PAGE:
What is said about the reputation of Tenerife and tourism
July 6, 2009 Leave a comment
This following article was published by Mirror.co.uk on 22nd April 2006.
Whilst promoting 5* Tenerife tourism in the north of the Island it is, to say at the very least, very negative about the south of the Tenerife which is also promoting 5* tourism. Those of us who live in the south of Tenerife will know that class is something which is not exclusive to the north of the Island. Well done anyway for discovering how wonderful the north of the Island is, but be aware that the south of Tenerife now has a well deserved 5* reputation.
The beauty of this Island can be enjoyed from a base in the north or the south. The south has more to offer discerning tourists, especially golfers, sun worhsippers, people who enjoy mixed culture, or those that simply enjoy the exclusivity of being pampered in a 5* resort. The point here is that this Island is quite large and very diverse, even the Canarian’s from Santa Cruz travel down to enjoy the southern experience. The so called beer monsters will be rarely seen outside of the contained fun areas in Las Americas, so if you are thinking about coming to Tenerife, you should not be put off staying in the south of the Island. You will be very surprised how much the south of Tenerife has changed.
Tenerife is much more of an Island than two halves as suggested in the article. The island welcomes all types of tourists, which is why the cultural tapestry here is so diverse.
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A HIGH OLD TIME
By Katherine Derbyshire 22/04/2006
The real party’s going on up north in Tenerife (beer monsters not invited)
MY Spanish small-talk with the locals rarely strayed from: Buenos dias. Engleesh? they asked. Si, I would reply. Football? Barcelona? Gary Lineker? Bueno! they concluded.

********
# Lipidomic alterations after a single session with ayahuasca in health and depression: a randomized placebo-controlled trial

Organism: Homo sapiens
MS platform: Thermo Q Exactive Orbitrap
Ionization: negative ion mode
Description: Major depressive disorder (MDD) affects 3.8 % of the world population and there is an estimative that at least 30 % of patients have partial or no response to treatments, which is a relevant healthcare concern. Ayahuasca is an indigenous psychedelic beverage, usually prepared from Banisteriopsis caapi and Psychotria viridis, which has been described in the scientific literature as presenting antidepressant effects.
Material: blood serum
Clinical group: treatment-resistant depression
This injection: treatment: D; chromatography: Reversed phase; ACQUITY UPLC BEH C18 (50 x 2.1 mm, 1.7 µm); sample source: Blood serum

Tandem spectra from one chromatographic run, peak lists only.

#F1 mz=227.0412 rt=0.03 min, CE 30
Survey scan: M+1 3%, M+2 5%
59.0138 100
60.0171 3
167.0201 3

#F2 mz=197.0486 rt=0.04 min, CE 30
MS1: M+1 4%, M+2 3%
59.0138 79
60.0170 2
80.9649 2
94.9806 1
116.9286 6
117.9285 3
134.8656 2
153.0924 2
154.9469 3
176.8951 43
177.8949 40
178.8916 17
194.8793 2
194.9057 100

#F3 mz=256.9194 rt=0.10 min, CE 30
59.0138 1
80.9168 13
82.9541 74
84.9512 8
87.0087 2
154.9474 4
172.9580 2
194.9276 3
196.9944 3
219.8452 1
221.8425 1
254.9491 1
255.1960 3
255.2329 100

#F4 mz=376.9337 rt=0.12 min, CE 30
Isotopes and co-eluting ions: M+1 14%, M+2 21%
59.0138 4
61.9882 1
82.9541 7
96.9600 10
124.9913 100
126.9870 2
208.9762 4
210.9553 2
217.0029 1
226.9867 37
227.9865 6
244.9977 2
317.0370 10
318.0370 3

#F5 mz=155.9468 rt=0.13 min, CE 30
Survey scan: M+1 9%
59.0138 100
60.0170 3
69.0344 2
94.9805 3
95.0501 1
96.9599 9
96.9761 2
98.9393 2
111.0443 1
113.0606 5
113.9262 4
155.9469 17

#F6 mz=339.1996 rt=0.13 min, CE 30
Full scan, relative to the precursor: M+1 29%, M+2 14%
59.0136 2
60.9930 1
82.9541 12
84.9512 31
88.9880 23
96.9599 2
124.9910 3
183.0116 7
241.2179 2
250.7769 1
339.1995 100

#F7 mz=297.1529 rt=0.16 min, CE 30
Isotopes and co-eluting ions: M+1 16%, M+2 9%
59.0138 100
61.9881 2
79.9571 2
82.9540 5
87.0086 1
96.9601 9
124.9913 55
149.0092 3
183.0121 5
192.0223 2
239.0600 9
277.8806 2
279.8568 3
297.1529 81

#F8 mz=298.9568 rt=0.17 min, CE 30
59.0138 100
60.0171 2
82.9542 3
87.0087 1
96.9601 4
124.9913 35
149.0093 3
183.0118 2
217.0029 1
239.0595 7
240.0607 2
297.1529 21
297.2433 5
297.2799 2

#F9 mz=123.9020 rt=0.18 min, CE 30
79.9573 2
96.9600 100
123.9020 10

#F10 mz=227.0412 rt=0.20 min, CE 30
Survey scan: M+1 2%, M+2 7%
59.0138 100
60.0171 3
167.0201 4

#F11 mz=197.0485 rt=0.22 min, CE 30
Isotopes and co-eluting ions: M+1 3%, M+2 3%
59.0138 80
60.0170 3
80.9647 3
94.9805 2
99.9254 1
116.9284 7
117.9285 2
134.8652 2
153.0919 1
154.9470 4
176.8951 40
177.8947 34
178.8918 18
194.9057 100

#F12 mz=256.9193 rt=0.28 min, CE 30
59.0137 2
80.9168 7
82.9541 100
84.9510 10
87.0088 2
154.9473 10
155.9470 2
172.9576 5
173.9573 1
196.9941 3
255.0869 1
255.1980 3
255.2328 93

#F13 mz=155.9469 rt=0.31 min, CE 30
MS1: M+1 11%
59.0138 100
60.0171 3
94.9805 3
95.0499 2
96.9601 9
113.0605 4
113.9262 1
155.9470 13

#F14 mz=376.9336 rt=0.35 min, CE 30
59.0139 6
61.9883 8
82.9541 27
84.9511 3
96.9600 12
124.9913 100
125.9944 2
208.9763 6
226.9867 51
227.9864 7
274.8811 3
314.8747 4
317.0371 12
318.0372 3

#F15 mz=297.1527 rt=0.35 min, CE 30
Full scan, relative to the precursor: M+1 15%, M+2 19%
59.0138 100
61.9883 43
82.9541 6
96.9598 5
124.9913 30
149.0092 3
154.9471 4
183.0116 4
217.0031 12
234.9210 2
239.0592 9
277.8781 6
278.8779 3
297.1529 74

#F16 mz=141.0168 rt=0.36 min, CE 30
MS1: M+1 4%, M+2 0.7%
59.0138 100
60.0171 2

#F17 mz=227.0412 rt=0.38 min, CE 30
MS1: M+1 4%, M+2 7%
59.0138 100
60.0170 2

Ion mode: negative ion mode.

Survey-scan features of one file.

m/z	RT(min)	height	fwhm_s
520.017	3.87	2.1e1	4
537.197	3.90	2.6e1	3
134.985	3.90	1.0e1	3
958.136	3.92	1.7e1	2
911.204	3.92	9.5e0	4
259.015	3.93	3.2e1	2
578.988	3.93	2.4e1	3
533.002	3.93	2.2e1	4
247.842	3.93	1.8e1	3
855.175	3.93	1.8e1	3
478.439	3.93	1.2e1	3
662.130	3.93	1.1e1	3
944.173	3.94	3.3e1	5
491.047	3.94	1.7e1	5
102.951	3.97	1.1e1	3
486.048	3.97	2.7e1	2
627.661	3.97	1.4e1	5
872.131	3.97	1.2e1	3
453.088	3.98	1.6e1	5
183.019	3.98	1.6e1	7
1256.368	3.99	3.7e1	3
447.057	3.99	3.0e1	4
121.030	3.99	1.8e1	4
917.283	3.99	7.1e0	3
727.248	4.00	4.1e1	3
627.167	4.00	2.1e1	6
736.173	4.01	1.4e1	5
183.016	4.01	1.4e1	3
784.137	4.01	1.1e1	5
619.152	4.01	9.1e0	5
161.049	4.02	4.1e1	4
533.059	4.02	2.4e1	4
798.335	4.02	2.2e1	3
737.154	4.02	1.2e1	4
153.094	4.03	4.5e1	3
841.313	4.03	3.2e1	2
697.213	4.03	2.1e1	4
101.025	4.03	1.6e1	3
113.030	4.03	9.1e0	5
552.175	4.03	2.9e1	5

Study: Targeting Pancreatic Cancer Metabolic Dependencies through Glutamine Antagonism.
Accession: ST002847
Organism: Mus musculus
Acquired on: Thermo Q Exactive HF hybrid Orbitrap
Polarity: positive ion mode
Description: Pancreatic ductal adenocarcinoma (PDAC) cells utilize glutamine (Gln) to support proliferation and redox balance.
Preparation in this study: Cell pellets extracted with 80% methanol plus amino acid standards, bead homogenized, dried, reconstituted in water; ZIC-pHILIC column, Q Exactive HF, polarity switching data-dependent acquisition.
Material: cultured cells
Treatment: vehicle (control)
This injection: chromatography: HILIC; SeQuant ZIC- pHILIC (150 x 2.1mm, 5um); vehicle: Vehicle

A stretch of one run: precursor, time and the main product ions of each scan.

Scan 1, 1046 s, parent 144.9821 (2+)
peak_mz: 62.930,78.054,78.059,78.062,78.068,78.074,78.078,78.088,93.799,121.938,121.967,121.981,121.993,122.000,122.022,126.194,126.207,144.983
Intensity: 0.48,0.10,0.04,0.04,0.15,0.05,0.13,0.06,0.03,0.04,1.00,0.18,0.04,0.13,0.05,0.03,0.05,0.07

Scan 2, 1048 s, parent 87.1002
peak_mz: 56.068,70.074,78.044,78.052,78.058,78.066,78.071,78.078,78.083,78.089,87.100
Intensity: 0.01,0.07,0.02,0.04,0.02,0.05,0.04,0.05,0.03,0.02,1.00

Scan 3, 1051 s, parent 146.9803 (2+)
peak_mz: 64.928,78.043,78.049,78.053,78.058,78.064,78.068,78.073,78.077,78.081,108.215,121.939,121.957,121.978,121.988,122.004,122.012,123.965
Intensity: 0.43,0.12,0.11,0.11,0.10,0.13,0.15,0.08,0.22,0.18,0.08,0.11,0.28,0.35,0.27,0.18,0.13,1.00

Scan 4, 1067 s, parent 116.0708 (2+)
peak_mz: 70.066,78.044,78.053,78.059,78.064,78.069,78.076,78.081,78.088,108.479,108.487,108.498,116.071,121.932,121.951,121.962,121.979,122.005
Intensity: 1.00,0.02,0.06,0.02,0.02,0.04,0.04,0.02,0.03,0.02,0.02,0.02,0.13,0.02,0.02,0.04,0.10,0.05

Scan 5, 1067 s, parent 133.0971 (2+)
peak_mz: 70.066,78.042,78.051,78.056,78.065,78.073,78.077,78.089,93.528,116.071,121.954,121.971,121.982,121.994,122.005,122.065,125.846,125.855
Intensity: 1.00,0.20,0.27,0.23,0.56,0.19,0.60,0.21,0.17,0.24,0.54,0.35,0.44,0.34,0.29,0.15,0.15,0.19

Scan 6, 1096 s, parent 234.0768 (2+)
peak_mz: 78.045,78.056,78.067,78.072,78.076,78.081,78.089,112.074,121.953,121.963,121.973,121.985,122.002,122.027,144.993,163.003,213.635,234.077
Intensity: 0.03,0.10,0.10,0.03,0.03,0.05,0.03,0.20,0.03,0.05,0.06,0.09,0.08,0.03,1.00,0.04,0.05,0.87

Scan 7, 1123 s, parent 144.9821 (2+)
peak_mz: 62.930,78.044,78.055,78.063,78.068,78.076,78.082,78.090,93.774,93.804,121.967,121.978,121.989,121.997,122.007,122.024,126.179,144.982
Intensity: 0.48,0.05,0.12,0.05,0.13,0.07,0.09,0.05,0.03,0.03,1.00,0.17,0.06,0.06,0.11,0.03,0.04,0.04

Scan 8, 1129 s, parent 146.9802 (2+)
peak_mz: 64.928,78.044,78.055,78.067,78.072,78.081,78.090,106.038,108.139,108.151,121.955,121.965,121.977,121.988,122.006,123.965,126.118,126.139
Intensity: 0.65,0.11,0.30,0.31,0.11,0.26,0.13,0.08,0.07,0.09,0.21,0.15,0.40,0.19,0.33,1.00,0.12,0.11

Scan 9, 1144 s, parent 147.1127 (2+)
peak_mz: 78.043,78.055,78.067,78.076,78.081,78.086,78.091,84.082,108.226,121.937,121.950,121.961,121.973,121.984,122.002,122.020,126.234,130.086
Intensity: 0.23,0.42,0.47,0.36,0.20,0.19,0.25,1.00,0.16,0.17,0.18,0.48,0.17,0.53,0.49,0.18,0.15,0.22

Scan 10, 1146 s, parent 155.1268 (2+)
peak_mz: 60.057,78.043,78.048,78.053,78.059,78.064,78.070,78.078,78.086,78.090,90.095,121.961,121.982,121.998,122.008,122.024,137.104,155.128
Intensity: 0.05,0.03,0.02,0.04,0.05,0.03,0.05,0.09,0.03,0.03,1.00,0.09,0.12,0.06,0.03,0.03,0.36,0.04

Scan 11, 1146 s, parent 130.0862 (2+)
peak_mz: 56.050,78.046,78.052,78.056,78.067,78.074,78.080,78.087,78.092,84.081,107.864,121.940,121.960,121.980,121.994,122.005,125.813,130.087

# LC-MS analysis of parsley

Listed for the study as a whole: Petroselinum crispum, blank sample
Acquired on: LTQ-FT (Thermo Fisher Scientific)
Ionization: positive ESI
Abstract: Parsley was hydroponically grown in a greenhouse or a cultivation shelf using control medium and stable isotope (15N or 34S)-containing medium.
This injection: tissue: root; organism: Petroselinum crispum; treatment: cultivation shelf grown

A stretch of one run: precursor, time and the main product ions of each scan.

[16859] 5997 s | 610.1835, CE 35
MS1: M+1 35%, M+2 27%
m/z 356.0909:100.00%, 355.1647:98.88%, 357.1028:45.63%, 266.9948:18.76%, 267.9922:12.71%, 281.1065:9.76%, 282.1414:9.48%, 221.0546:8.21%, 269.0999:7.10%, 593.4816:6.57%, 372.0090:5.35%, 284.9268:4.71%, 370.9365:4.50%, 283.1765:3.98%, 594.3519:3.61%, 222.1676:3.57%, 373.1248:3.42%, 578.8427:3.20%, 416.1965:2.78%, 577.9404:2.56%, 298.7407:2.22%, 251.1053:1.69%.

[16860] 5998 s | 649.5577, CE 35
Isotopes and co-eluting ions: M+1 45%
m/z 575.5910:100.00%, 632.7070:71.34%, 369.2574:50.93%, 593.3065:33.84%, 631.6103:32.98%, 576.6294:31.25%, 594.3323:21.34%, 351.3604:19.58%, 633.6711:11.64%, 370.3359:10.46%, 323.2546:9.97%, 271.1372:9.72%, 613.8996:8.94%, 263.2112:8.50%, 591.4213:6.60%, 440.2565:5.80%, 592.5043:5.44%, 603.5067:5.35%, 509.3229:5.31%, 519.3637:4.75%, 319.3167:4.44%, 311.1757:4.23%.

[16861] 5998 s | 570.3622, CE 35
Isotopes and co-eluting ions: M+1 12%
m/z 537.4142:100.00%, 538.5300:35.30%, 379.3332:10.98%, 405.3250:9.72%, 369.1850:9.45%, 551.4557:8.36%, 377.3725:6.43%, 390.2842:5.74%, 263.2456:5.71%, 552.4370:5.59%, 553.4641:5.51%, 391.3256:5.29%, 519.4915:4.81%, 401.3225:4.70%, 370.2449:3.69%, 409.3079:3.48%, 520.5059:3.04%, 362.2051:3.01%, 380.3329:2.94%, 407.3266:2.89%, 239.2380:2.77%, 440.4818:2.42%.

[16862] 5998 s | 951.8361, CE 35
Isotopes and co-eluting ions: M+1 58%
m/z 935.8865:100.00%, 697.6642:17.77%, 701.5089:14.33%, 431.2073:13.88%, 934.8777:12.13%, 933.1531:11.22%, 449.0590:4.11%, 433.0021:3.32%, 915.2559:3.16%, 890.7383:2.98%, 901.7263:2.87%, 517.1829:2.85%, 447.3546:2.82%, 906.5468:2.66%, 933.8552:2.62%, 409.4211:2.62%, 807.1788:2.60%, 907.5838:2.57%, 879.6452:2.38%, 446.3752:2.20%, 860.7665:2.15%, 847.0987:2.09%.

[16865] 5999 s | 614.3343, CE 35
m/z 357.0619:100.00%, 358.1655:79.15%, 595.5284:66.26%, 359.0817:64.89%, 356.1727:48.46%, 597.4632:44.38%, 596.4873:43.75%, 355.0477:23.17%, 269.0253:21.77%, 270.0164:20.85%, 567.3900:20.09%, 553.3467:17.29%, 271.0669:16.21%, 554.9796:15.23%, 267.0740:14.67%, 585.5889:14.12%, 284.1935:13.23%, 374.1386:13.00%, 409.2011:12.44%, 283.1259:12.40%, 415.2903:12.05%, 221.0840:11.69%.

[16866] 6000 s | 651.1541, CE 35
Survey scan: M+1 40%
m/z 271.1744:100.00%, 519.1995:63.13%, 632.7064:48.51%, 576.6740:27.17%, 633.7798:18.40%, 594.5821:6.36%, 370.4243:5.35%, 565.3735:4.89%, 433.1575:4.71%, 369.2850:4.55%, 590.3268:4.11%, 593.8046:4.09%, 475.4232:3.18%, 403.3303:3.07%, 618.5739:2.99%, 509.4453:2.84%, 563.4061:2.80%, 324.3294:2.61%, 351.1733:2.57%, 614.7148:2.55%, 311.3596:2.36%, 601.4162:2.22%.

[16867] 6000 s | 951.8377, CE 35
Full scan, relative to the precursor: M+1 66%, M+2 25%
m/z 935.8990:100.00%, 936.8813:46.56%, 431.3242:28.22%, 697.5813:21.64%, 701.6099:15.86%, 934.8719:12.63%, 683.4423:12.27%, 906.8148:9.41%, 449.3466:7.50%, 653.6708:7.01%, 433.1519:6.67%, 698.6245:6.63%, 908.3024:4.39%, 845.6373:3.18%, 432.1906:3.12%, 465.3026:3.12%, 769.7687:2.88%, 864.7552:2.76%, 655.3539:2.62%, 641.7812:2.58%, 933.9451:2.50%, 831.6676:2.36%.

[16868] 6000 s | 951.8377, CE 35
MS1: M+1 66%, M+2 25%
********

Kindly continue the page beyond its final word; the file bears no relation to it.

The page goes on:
Hardly life-changing, but to be fair, I never expected to need my halting Spanish in the British expat stronghold of Tenerife.
Far from the horrors of Guinness pubs and Sky Sports, I was astonished to find a historic, volcanic and botanical paradise full of real-life Spanish-speaking inhabitants. No, really.
Turns out it’s the south of the island which mainly caters for package tours and beer monsters.
Relatively few Canarians live there as this is where you’ll find the huge hotels, water parks and roast-beef dinners, not to mention the bar famously owned by Gary Lineker’s brother.
We flew instead to Tenerife North airport in La Laguna, which is the other side of the imposing live volcano, Mount Teide.
Visitors to the north generally head straight for Santa Cruz, the lively capital just 20 minutes from the airport.
A great base for a holiday, Santa Cruz is an Atlantic-facing port and is still the start point for many an ocean adventure. It has all the tree-lined avenues, shopping streets and nightlife you would expect from a city on the Spanish mainland.
It’s crowded and noisy but well worth exploring, especially the old-town district of La Noria, which is great for some late-night tapas and a carafe of house red.
I recommend the charming candlelit atmosphere of Los Reunidos with its pretty terrace – and extensive wine list.
If it’s peace and quiet you’re after, your best bet is to hire a car and get out of town.
There are many beautiful places to visit, but public transport is not flexible nor frequent enough. So it’s no surprise there are seven cars to every 10 Canarians.